What went wrong?

I knew the Pakistanis very well, having cultivated them for decades and although Pakistan Minister of Petroleum Amanullah Khan Jadun was a new person, we hit it off so well that the vibes were outstanding. I went to Lahore and Islamabad, where we had a very successful round of meetings. Then I went to Karachi on personal business and from there to Tehran. At the meeting, the opening line by the Iranian Oil Minister Bijan Namdar Zanganeh was, “So you have been conspiring with Pakistan against us.” Phew! I just looked at him. I had told Jadun, “Everyone thinks the problem is with India and Pakistan, but no, it isn’t. We are both buyers and if we don’t hang together they (Iran) will exploit the two of us and we will end up paying much, much more for this gas than we should. So as buyers, when we negotiate prices, we should be together. Anyway, the Cabinet has only authorised me to havebilateral discussions and we can do this when we move into the multilateral stage. Then shoulder to shoulder we have to stand.”

There was a perception in India that Pakistan was not really interested in the pipeline and was playing games with India.

I had become very friendly with Jadun because I found out he had been elected from Abbotabad from where Ayub Khan also won. I told him my father-in-law was Ayub Khan’s best friend and this brought us closer. Jadun organised a power point presentation which for me completely contradicted the Union Ministry of External Affairs’ (MEA) view that Pakistan was simply dragging us into it because they had their own Sui gas and didn’t really need the Iranian gas. This presentation showed that Sui gas was running out so fast that by 2020 the imports were going to cross exports. And Pakistan has no coal. They have no alternative to gas which they use for heating and cooking. Not in cylinders but as piped gas. So every rich man in Karachi and Islamabad, but more in Islamabad, keeps warm in winter with Sui gas and gets his water heated by Sui gas. There is such a strong elite interest in continuing the gas supply that they are bound to get it in.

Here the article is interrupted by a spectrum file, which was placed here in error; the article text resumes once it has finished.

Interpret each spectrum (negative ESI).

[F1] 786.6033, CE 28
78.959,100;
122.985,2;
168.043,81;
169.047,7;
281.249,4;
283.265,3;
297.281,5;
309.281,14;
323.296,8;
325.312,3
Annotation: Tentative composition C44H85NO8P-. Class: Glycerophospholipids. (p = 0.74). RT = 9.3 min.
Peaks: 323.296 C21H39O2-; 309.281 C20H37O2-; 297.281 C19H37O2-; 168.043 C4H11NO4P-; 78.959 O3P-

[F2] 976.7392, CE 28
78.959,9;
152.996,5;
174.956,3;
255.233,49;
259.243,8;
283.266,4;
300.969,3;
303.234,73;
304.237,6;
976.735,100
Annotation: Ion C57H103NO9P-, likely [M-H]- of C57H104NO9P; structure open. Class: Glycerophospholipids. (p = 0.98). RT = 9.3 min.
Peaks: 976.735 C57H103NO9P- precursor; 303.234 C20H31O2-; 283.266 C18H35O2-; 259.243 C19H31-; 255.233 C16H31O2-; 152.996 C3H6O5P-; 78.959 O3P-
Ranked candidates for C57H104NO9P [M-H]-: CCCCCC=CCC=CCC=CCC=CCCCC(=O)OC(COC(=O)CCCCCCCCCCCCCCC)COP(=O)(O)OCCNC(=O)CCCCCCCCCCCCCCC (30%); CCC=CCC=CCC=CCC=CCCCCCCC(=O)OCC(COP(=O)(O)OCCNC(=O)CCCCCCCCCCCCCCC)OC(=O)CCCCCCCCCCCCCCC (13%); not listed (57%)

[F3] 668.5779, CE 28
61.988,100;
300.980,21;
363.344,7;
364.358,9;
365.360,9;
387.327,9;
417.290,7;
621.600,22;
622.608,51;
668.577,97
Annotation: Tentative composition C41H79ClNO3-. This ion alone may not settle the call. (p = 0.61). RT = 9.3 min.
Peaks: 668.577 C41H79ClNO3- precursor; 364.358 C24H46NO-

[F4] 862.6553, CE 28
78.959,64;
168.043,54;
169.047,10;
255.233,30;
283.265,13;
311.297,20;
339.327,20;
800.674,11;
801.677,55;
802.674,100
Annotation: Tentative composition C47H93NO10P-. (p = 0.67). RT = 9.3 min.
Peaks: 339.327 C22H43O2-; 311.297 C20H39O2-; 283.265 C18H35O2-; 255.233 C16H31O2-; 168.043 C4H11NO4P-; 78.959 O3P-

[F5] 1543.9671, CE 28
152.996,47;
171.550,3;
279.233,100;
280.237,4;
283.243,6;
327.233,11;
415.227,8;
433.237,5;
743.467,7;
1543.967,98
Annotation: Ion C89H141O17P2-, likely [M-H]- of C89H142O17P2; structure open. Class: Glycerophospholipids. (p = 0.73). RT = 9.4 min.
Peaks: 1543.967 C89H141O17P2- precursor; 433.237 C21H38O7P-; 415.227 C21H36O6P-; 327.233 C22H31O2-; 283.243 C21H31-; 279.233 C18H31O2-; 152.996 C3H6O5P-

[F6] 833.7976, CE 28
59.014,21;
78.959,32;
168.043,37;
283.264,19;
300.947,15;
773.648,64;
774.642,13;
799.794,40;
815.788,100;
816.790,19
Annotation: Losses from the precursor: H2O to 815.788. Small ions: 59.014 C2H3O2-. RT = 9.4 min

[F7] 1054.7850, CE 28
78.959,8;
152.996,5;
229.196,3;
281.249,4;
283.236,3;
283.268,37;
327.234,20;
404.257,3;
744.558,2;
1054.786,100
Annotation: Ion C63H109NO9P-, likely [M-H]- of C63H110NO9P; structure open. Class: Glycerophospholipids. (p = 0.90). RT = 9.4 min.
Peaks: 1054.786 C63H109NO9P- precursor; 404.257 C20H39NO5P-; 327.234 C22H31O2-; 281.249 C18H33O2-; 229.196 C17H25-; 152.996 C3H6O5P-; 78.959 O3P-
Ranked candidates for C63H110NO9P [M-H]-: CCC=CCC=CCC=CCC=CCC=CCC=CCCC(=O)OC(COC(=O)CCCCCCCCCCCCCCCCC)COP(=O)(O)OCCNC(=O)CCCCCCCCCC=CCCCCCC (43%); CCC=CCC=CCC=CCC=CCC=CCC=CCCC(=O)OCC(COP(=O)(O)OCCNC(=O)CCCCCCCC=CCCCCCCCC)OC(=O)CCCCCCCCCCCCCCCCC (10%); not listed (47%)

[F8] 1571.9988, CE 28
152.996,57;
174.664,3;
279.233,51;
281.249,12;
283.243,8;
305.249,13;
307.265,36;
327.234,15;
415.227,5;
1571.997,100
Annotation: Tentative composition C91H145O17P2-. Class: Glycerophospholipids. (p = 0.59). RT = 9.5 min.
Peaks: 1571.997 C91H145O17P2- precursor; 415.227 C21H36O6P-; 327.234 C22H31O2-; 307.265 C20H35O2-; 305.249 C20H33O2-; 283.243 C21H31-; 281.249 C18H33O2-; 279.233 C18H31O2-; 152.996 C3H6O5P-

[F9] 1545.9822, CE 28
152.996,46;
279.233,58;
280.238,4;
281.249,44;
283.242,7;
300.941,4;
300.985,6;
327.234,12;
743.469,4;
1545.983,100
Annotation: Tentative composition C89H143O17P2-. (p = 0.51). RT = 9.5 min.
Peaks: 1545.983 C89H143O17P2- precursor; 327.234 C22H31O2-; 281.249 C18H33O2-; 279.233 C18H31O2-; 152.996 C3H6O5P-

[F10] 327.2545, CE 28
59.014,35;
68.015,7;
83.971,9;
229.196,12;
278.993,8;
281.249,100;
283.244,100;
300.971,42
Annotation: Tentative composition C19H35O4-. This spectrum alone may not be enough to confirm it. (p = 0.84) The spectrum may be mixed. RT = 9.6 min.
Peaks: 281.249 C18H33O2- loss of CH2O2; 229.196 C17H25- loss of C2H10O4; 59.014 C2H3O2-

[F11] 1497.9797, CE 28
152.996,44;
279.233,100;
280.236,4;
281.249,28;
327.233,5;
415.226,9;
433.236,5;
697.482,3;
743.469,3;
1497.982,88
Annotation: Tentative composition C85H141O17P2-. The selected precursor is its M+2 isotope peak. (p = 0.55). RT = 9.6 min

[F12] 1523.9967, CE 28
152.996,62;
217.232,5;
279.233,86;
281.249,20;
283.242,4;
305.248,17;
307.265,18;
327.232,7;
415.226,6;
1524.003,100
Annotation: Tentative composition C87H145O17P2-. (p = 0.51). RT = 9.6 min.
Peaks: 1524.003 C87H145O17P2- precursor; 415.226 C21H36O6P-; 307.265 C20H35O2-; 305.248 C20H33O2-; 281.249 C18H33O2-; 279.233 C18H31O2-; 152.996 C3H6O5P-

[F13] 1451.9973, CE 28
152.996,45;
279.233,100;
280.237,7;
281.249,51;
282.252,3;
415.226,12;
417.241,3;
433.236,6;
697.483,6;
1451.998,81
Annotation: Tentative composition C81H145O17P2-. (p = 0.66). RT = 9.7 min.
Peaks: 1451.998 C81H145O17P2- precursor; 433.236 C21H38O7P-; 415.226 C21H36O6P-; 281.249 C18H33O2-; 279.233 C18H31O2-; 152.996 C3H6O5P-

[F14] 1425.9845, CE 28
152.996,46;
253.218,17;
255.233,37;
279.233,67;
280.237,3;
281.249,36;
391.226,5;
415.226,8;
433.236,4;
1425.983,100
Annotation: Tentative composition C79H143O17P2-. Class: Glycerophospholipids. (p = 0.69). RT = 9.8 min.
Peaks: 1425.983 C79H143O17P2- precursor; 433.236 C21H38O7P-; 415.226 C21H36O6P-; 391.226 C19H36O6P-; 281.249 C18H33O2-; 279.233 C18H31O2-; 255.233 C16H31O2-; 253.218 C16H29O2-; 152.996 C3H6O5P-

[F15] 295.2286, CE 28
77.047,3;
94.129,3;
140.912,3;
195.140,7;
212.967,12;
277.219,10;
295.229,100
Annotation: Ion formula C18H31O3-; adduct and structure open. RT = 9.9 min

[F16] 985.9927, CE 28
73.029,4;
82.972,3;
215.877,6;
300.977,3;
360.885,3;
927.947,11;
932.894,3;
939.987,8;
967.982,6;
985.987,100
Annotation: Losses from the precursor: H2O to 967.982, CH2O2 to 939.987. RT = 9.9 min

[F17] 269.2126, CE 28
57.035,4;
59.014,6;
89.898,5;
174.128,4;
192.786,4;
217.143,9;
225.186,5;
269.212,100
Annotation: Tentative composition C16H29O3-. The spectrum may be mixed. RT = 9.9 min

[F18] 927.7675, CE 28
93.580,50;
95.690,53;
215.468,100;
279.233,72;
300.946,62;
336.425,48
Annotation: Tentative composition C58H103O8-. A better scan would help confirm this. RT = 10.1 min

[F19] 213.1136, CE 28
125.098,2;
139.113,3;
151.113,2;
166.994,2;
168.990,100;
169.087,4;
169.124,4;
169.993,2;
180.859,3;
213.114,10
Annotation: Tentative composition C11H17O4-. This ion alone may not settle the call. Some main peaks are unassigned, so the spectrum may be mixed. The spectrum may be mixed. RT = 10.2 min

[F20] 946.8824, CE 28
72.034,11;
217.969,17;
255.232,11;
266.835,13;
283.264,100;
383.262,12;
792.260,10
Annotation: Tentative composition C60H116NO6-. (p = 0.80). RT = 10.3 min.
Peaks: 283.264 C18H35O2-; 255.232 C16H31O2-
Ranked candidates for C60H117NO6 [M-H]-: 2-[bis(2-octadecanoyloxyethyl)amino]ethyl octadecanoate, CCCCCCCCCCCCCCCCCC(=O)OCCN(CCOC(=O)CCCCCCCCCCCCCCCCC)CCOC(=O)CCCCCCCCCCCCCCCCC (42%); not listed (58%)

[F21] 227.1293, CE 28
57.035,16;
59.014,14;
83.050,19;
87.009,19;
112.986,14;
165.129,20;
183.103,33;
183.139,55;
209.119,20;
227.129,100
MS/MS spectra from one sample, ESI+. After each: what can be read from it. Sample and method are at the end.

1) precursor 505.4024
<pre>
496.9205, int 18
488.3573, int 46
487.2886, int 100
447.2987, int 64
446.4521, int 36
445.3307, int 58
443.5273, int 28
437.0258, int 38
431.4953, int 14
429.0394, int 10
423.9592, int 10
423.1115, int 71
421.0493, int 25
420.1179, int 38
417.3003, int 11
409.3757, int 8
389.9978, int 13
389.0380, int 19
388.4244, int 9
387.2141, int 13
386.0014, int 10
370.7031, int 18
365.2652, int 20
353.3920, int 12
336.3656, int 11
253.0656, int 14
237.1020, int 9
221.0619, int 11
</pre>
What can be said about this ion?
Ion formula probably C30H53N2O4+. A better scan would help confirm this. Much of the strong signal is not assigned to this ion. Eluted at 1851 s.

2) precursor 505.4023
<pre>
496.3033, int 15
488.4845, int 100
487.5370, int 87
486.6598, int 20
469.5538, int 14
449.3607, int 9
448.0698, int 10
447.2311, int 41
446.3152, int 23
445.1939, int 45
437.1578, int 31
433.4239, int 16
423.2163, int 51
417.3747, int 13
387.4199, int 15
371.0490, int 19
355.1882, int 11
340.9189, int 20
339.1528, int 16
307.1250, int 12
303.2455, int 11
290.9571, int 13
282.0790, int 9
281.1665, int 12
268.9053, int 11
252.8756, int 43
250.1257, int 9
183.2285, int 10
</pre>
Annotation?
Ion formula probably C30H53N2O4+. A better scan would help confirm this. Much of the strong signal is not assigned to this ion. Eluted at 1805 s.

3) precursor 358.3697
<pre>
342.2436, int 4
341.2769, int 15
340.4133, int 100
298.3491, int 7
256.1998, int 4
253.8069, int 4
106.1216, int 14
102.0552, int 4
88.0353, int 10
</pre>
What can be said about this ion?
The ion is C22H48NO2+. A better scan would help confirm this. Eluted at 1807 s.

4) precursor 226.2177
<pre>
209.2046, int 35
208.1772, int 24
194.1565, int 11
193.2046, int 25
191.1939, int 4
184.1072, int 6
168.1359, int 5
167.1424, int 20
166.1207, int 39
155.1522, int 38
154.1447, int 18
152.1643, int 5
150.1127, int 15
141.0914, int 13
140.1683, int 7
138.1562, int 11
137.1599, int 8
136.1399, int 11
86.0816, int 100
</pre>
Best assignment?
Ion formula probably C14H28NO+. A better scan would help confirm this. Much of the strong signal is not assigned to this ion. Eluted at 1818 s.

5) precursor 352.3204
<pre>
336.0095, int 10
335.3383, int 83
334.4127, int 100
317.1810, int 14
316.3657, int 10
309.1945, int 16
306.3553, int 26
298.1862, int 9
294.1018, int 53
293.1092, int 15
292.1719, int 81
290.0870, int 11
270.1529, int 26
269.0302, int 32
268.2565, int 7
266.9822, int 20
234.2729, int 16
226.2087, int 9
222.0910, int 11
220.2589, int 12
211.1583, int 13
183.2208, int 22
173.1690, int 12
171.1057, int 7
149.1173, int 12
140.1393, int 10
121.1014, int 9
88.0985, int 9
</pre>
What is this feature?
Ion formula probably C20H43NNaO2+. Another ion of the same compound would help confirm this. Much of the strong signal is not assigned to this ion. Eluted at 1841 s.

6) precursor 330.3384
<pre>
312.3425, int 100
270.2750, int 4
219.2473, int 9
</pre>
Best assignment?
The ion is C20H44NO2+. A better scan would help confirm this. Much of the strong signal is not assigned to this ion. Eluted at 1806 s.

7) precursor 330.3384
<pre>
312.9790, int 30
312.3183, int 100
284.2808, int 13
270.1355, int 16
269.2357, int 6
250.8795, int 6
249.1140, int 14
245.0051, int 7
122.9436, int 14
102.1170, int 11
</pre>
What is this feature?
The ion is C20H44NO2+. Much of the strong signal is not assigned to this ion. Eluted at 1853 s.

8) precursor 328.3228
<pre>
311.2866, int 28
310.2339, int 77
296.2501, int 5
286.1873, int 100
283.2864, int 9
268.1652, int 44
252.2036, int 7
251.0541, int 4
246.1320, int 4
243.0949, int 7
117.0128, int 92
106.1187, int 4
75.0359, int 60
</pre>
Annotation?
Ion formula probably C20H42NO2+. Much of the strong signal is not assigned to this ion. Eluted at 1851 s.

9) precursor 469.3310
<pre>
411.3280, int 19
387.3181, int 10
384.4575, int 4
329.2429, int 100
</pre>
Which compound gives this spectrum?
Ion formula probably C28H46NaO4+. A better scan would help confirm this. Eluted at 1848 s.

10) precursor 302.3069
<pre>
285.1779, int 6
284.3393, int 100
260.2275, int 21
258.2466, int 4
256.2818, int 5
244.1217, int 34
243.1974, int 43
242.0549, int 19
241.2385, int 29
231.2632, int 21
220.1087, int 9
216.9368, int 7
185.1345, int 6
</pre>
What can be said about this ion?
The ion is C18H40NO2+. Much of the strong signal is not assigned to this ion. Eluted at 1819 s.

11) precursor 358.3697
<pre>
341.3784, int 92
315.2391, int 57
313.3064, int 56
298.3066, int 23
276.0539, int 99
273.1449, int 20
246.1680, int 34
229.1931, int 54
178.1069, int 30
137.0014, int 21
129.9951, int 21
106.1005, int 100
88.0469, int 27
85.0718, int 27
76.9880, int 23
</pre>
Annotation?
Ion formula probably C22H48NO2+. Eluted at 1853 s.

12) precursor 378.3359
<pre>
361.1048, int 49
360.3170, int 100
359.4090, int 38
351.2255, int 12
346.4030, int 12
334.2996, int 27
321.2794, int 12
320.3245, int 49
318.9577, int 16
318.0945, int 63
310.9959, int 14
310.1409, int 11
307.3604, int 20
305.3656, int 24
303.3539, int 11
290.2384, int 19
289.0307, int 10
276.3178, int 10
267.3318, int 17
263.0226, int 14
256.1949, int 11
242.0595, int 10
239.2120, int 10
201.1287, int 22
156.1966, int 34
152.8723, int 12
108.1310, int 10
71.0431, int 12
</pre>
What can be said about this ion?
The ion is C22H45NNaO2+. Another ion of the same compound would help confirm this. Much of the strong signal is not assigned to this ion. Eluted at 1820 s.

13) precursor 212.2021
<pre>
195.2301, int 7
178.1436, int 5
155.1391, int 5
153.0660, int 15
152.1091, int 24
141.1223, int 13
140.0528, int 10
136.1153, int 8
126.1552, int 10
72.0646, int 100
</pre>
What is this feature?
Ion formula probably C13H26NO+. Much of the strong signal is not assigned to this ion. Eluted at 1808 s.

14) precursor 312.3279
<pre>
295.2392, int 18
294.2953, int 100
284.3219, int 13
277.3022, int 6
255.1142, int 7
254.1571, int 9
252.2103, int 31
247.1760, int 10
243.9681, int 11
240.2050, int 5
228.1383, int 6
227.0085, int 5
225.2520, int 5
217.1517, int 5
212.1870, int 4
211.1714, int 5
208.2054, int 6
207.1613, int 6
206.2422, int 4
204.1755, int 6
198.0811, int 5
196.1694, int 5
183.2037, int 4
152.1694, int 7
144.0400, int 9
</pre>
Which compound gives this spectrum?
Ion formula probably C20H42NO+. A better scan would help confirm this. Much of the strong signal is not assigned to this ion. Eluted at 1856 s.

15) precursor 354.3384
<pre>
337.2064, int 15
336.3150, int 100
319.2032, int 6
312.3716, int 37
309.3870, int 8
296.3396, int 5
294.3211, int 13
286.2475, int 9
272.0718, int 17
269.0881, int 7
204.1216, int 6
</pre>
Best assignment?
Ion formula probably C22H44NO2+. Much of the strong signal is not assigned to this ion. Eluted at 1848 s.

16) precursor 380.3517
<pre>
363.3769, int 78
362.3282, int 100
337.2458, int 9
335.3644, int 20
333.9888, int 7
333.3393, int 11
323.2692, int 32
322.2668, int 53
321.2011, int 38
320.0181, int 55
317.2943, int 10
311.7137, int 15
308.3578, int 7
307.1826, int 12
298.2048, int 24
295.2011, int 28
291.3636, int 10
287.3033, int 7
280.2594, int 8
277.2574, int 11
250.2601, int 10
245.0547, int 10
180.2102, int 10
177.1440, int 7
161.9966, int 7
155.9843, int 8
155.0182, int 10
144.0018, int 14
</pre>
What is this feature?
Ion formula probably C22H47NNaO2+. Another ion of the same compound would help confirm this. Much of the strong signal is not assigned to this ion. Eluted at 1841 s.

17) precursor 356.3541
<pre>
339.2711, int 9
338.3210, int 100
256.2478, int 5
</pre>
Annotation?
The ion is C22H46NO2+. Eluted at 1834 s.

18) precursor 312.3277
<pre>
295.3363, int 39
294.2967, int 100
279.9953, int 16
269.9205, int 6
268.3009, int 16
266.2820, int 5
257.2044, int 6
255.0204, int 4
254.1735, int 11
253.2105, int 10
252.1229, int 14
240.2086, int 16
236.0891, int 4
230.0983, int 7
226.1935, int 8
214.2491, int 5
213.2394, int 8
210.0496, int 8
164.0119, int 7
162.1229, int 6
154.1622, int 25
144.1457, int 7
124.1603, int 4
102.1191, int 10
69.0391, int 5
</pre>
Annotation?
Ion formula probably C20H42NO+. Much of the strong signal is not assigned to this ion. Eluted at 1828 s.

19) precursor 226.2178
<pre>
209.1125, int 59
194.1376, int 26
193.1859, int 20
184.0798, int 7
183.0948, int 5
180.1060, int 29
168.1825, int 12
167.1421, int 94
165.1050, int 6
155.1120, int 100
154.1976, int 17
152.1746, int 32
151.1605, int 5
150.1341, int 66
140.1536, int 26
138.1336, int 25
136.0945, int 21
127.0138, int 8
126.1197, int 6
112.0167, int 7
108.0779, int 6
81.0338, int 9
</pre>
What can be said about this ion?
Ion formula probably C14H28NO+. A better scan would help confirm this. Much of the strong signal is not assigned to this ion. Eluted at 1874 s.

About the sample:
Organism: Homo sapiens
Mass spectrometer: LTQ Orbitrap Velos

But there were security concerns, too. Even now their gas pipelines get blown up regularly.

All we needed to do was to work out an arrangement in terms of which if the gas is ever stopped, there are consequences. I started talking to British Petroleum and they told me we could actually keep the pipeline under surveillance 24X7 by sitting in a third country. Or rather a fourth country in this case. You set up a small room and monitor the entire pipeline. The moment something goes wrong you come to know in real time there is a problem and you notify all three countries. And if there is delay in repairs, the contract would say that Iran will not supply the gas. Iran will agree because its bigger buyer is India; the smaller buyer is Pakistan. So why should the Iranians lose their gas and why would Pakistan be willing to cut off their nose? The chances of this happening were nil. So, to reinforce this idea I looked at the Baku-Tbilisi-Ceyhan pipeline and visited the BP office in Baku and then in Ceyhan.